The figure shows a comprehensive version of the BTS-algorithms.
- Step 1
No follow up for nodules < 5mm and typically benign lesions with benign calcifications like hamartomas and perifissural nodules.
- Step 2
Only lesions of 5mm or more require follow up. Divide lesions into solid and subsolid (groundglass or part solid)
- Step 3
Use the Brock Model application to assess the risk of malignancy for solid lesions >8mm and subsolid lesions that are stable during 3 month follow up.
- Step 4
Use the Herder model when you perform a PET-CT.
Follow-up takes 1 year if volumetry is used, while manual 2D-measurements warrant a 2 year follow-up period.
Nodules that show volume change less than 25% should be regarded stable and discharged after the indicated follow-up interval.
Consider discharge only if VDT >600 days is calculated using volumetry.
When there is previous imaging, determine the risk of lung cancer based on the volume doubling time.
A solitary non-spiculated solid nodule of 7 mm (162 mm3) is shown in the RLL of a 55 year old male without a positive family history, but with some emphysema.
Follow-up showed long term stability with 7 mm (146 mm3) at 12 months.
Patient was discharged from further CT surveillance.
A solitary non-spiculated solid nodule of 9 mm (362 mm3) is shown in the LLL of a 75 year old female without a positive family history or emphysema.
Risk prediction by the Brock model equalled 6.3%, indicating surveillance with CT at 3 months.
This showed borderline stability, but CT at 12 months showed evident growth with a VDT <400 days.
Wedge resection after wire-localization was performed, diagnosing a pulmonary carcinoid.
BTS Pulmonary Nodule Risk Prediction Calculator
Click here to use the calculator for the Brock model, Herder model and the volume doubling time calculator after checking the box to accept the conditions of use.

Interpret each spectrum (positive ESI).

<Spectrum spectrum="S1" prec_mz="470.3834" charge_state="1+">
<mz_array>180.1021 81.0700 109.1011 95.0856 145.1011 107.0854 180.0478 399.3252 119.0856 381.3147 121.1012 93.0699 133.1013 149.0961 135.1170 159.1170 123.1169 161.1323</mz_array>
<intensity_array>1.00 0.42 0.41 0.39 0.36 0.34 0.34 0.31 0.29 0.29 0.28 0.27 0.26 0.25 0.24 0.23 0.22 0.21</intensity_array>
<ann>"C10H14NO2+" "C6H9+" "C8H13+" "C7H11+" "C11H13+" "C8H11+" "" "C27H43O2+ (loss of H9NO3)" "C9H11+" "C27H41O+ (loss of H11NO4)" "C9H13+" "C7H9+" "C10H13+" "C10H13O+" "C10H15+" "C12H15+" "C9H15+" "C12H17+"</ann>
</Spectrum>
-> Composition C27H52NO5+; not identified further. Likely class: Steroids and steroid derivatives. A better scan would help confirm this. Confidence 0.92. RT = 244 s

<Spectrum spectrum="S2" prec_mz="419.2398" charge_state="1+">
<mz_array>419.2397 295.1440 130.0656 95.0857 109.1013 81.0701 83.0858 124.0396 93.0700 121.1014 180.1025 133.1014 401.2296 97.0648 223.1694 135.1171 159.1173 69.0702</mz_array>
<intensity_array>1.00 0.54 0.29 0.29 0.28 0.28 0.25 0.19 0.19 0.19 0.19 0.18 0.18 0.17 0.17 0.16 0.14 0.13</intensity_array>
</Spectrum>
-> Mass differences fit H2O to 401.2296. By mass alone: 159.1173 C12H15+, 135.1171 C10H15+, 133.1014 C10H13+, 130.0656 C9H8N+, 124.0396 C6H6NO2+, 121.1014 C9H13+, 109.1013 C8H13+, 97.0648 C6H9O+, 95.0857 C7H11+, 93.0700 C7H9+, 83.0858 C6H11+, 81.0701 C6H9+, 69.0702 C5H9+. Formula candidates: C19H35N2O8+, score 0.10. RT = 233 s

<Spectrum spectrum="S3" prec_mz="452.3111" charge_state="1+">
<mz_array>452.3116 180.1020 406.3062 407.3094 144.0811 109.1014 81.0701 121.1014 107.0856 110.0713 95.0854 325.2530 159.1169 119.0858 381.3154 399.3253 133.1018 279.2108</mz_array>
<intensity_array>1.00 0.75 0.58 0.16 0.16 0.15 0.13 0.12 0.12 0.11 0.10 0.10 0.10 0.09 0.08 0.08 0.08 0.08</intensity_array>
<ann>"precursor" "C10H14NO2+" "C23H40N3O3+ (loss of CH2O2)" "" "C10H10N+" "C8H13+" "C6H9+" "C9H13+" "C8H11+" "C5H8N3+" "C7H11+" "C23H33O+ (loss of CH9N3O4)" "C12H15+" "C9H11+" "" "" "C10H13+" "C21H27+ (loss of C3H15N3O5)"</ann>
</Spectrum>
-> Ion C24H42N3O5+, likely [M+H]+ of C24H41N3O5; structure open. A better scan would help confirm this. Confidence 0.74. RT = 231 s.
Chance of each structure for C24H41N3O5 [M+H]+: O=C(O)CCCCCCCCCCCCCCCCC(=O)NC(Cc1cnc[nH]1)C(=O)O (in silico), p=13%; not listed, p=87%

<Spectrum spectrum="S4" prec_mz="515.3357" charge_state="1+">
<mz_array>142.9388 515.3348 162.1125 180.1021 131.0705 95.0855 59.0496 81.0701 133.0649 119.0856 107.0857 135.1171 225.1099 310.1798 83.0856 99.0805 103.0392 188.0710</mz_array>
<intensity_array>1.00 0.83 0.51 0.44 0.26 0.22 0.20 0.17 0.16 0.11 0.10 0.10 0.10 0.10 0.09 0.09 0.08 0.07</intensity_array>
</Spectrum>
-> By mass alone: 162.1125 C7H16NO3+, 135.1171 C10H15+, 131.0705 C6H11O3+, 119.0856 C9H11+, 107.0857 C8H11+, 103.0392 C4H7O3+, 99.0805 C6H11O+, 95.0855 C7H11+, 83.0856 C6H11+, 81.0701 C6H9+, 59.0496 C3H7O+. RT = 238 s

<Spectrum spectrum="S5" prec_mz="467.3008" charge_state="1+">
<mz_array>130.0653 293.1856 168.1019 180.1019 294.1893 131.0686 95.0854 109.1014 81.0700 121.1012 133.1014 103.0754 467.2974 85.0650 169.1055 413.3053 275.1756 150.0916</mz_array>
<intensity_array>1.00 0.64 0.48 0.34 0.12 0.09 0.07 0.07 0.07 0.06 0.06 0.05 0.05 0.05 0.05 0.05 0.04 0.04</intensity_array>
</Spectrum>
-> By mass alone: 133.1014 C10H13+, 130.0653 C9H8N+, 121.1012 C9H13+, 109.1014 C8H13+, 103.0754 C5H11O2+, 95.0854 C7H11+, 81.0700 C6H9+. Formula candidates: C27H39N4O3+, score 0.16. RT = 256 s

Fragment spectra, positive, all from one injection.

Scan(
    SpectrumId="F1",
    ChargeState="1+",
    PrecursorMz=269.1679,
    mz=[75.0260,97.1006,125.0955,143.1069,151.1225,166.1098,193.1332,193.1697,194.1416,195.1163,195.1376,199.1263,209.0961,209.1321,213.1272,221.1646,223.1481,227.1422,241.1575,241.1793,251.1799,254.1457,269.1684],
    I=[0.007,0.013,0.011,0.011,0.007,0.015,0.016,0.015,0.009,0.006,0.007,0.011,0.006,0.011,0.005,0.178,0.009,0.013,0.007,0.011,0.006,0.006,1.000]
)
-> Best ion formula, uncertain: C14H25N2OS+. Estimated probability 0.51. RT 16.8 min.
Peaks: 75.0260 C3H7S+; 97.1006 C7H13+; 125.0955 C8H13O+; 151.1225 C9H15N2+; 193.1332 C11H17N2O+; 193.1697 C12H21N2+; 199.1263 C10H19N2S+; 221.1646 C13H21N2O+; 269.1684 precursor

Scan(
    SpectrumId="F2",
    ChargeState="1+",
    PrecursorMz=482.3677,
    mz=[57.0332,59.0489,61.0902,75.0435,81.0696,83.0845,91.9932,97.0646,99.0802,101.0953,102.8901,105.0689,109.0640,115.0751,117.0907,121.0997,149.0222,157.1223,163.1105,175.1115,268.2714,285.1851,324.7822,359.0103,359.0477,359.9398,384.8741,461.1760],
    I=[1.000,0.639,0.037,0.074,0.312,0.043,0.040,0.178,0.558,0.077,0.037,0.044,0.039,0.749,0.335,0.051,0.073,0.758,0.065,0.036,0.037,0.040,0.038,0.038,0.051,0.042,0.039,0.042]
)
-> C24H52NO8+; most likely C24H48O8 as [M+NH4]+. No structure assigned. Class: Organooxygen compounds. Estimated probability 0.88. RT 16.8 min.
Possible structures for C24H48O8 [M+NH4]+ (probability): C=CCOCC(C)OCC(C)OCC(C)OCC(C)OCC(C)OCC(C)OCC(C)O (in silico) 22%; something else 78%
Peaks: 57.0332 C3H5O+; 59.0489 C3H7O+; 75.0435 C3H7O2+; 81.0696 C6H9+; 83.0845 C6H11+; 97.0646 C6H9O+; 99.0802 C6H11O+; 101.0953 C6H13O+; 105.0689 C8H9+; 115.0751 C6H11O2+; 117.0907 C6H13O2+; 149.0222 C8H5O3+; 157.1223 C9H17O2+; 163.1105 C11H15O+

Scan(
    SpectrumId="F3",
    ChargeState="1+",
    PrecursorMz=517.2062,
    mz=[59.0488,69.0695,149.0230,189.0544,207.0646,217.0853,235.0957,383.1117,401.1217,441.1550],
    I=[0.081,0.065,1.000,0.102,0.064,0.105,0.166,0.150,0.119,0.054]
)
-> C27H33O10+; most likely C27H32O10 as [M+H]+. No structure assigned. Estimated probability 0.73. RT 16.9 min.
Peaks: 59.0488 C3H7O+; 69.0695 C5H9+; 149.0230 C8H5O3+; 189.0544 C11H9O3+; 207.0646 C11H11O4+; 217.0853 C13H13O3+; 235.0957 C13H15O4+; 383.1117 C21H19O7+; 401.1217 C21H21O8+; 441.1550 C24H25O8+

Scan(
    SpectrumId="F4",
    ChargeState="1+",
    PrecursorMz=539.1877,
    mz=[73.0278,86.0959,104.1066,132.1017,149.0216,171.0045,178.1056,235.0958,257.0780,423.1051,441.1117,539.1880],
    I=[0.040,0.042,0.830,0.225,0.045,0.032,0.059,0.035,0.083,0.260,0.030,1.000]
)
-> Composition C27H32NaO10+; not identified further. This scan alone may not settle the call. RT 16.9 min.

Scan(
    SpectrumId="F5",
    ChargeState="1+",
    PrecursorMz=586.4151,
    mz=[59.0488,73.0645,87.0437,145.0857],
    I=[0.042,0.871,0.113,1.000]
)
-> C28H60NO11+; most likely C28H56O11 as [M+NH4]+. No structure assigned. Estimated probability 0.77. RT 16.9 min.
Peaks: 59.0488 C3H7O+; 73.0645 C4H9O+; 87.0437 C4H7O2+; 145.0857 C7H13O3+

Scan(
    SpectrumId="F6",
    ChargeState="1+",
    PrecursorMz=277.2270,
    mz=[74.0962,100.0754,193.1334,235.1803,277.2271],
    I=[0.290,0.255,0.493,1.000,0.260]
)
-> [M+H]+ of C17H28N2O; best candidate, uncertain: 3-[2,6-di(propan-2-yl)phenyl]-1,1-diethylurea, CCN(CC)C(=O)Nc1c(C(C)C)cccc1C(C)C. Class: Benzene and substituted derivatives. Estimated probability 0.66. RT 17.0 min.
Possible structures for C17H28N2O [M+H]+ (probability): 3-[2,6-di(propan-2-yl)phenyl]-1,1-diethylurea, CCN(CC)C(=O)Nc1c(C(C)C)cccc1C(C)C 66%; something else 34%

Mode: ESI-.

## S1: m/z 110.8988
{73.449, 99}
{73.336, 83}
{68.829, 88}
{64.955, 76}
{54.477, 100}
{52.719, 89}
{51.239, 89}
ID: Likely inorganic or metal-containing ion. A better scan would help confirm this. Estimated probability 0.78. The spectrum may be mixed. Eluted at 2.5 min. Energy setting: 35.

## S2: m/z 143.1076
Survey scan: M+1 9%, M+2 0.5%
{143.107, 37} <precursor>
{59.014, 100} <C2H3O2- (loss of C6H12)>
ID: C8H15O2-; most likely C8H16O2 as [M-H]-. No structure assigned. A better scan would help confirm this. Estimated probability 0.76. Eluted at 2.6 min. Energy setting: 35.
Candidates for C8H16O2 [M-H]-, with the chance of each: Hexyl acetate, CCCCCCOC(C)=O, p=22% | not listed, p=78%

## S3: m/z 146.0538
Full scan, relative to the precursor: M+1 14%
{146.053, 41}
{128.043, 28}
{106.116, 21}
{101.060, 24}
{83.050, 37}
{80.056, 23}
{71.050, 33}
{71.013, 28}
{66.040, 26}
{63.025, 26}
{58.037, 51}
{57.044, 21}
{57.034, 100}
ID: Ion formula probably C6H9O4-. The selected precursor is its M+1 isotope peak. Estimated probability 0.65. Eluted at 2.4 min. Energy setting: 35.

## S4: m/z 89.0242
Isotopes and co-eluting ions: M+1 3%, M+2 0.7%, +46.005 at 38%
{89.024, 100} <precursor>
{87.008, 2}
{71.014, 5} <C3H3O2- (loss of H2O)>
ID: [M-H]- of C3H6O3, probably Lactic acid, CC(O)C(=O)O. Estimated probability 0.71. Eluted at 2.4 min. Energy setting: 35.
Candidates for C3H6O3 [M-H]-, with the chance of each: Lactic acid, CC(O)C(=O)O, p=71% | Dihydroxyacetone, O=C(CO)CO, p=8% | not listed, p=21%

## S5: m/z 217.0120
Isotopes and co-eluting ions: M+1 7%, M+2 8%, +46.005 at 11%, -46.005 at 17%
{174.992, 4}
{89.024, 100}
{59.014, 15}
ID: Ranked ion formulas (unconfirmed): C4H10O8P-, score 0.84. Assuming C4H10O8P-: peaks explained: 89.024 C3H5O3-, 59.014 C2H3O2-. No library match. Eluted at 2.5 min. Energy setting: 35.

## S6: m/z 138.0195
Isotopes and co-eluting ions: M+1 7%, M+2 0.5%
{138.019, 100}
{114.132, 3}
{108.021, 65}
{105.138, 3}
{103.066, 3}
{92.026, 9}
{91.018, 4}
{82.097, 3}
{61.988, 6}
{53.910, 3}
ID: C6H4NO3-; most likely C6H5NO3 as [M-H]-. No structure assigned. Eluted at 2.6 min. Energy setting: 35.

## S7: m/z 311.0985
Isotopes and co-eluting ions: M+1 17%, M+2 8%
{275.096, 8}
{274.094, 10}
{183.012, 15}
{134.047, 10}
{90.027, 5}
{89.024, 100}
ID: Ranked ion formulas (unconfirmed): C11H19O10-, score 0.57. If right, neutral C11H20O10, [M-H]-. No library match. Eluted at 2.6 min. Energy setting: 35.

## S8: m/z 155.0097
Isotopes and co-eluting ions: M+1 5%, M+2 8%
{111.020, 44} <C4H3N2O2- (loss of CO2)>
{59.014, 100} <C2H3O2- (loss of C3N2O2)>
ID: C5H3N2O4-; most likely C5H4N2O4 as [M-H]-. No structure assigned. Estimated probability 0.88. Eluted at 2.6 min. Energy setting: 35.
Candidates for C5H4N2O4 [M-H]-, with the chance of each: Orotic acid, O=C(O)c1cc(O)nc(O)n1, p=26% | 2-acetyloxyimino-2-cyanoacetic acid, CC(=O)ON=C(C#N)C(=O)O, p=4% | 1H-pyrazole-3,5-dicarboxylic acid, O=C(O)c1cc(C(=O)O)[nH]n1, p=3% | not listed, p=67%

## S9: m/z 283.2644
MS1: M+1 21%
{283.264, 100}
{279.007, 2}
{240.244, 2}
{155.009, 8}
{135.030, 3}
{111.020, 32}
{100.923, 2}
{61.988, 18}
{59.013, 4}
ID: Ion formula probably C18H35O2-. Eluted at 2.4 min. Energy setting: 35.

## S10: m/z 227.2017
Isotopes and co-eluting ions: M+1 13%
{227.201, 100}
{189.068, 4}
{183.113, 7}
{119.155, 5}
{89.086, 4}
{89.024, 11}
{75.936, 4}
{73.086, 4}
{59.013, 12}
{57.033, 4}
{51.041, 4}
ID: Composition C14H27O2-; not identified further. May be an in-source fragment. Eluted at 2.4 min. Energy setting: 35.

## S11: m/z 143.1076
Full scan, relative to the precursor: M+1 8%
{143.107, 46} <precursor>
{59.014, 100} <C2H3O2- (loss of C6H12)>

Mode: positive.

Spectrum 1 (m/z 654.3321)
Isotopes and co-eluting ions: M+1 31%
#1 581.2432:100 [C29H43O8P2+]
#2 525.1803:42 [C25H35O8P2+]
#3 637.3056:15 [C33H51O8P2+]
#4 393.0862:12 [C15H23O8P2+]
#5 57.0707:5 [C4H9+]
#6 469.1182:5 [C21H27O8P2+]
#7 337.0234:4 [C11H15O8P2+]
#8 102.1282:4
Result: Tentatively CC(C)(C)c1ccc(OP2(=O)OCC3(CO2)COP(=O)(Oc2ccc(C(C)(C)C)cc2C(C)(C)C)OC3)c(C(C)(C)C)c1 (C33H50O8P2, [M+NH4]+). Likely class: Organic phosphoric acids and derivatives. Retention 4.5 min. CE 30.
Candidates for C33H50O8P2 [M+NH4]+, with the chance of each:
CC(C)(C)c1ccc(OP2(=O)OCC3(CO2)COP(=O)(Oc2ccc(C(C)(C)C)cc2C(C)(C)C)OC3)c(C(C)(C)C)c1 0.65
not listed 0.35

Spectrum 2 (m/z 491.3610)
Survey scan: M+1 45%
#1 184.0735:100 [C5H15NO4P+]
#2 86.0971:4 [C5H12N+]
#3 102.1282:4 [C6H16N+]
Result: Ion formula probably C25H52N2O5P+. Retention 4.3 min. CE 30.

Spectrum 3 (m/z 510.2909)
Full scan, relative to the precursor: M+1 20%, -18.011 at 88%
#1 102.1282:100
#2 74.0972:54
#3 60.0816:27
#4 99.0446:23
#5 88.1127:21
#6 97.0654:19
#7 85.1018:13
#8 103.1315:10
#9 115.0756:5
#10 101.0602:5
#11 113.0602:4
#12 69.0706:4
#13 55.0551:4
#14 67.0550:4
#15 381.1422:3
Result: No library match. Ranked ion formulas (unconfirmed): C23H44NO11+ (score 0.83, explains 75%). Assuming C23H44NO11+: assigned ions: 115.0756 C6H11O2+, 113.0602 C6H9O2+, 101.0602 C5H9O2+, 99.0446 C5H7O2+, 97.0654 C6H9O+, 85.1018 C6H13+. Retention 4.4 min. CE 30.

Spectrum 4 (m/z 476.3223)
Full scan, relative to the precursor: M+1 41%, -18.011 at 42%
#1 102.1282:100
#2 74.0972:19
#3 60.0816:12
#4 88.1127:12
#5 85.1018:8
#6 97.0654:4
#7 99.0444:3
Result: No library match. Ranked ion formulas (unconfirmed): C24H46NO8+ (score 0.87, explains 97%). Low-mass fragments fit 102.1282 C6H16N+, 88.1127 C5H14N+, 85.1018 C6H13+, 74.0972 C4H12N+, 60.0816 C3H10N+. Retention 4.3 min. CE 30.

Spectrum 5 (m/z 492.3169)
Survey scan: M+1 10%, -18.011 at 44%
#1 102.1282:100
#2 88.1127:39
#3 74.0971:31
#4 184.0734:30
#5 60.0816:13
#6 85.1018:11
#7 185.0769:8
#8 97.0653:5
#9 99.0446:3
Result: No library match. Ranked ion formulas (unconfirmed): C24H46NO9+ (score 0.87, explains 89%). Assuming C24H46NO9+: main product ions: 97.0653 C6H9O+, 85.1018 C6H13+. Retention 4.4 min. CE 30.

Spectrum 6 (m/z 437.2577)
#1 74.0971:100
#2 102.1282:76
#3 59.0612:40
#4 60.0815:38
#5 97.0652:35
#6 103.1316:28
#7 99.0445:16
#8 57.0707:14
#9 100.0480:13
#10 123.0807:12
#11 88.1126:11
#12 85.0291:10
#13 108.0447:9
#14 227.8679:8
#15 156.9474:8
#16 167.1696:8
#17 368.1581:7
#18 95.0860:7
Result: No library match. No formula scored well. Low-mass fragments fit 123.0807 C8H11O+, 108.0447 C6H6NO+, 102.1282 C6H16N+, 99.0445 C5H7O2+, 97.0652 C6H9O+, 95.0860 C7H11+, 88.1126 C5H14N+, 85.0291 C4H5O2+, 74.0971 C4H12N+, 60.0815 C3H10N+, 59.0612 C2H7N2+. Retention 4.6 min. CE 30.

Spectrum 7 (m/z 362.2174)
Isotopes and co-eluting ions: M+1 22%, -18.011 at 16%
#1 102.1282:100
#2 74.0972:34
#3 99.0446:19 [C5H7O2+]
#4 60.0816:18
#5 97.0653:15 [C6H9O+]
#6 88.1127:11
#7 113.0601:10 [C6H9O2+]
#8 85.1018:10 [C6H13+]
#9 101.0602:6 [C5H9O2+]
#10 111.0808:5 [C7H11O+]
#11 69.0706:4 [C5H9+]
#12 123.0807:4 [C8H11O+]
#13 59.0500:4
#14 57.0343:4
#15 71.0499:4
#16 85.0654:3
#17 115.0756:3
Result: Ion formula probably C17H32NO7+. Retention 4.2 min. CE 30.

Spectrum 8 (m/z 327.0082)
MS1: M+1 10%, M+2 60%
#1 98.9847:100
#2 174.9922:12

With this calculator you can calculate:
- Probability of malignancy following CT (Brock Model)
- Probability of malignancy following PET-CT (Herder Model)
- Volume Doubling Time
You can also download the calculator-app on your iPhone or Android phone.
Click here to see the app in the App Store.
The BTS guidelines allow both measurements obtained using a 2D caliper technique and 3D nodule volumetry.
Note that the 2D measurement is the single maximal diameter and not the average of short- and long-axis diameters, as in the Fleischner method.
In case of multiple pulmonary nodules, the risk assessment and follow-up strategy is based on the largest nodule.
Nodule growth is defined as an volume increase ≥25%.
When the volume increase is less than 25%, the lesion is called stable.
McWilliams and colleagues developed the Brock model for pulmonary nodule malignancy risk prediction .
Use the app to fill in the nodule and patient characteristics and it will calculate the malignancy risk.
Here we see an example of a 45 year old woman with an 8 mm solid nodule not located in the upper lobe and without spiculation.
There is no family history of lung cancer and there is no emphysema.
The app calculates a malignancy risk of 1.9%.
Here another example of a 65 year old man with an 26 mm solid nodule located in the upper lobe with spiculation.
There is a family history of lung cancer and there is emphysema.
The app calculates a malignancy risk of 67.7%.
The BTS guideline applies the Herder model to reassess the malignancy risk in nodules that are evaluated with PET-CT after a prior increased risk for malignancy, defined as a Brock score ≥10%.
It calculates the risk that a nodule will be diagnosed as cancer using :
- Patient characteristics:
age, smoking status, history of extra-thoracic cancer
- Nodule characteristics:
size, upper lobe location, spiculation.
- FDG-avidity: no - faint - moderate - intense.
This model showed excellent performance , although the performance is limited for subcentimeter nodules due to PET-CT resolution.
An example of the Herder model in the app is seen here.
It is the same 65-year old man as in the example of the Brock model.
Notice that the probability of lung cancer dropped from 67.7% to 10.4% based on the fact that there was no FDG-uptake in the lesion.
Perifissural nodules are a separate and benign entity.
A typical PFN is attached to a pulmonary fissure, is homogeneous, and solid with smooth margins.
The shape is oval, lentiform or triangular (Figure).
A nodule with these specific characteristics needs no follow-up and is probably an intrapulmonary lymph node.
In a study by de Hoop none of the 919 typical and atypical PFNs were found to be malignant in 5.5 year follow-up.
Thus, follow-up of a perifissural nodule is indicated only when a non-PFN lesion is found.
Typical or atypical PFNs should be left alone.
Typical PFNs can show significant growth rates on serial imaging comparable to malignant nodules.
This is not a sign of malignancy, but merely a result of their lymphatic origin.
Here are two examples of typical PFNs.
No follow-up is needed.
The images show lesions that do not fulfill the criteria for PFNs.
These non-PFN lesions proved to be an HCC metastasis (left) and an adenocarcinoma (right).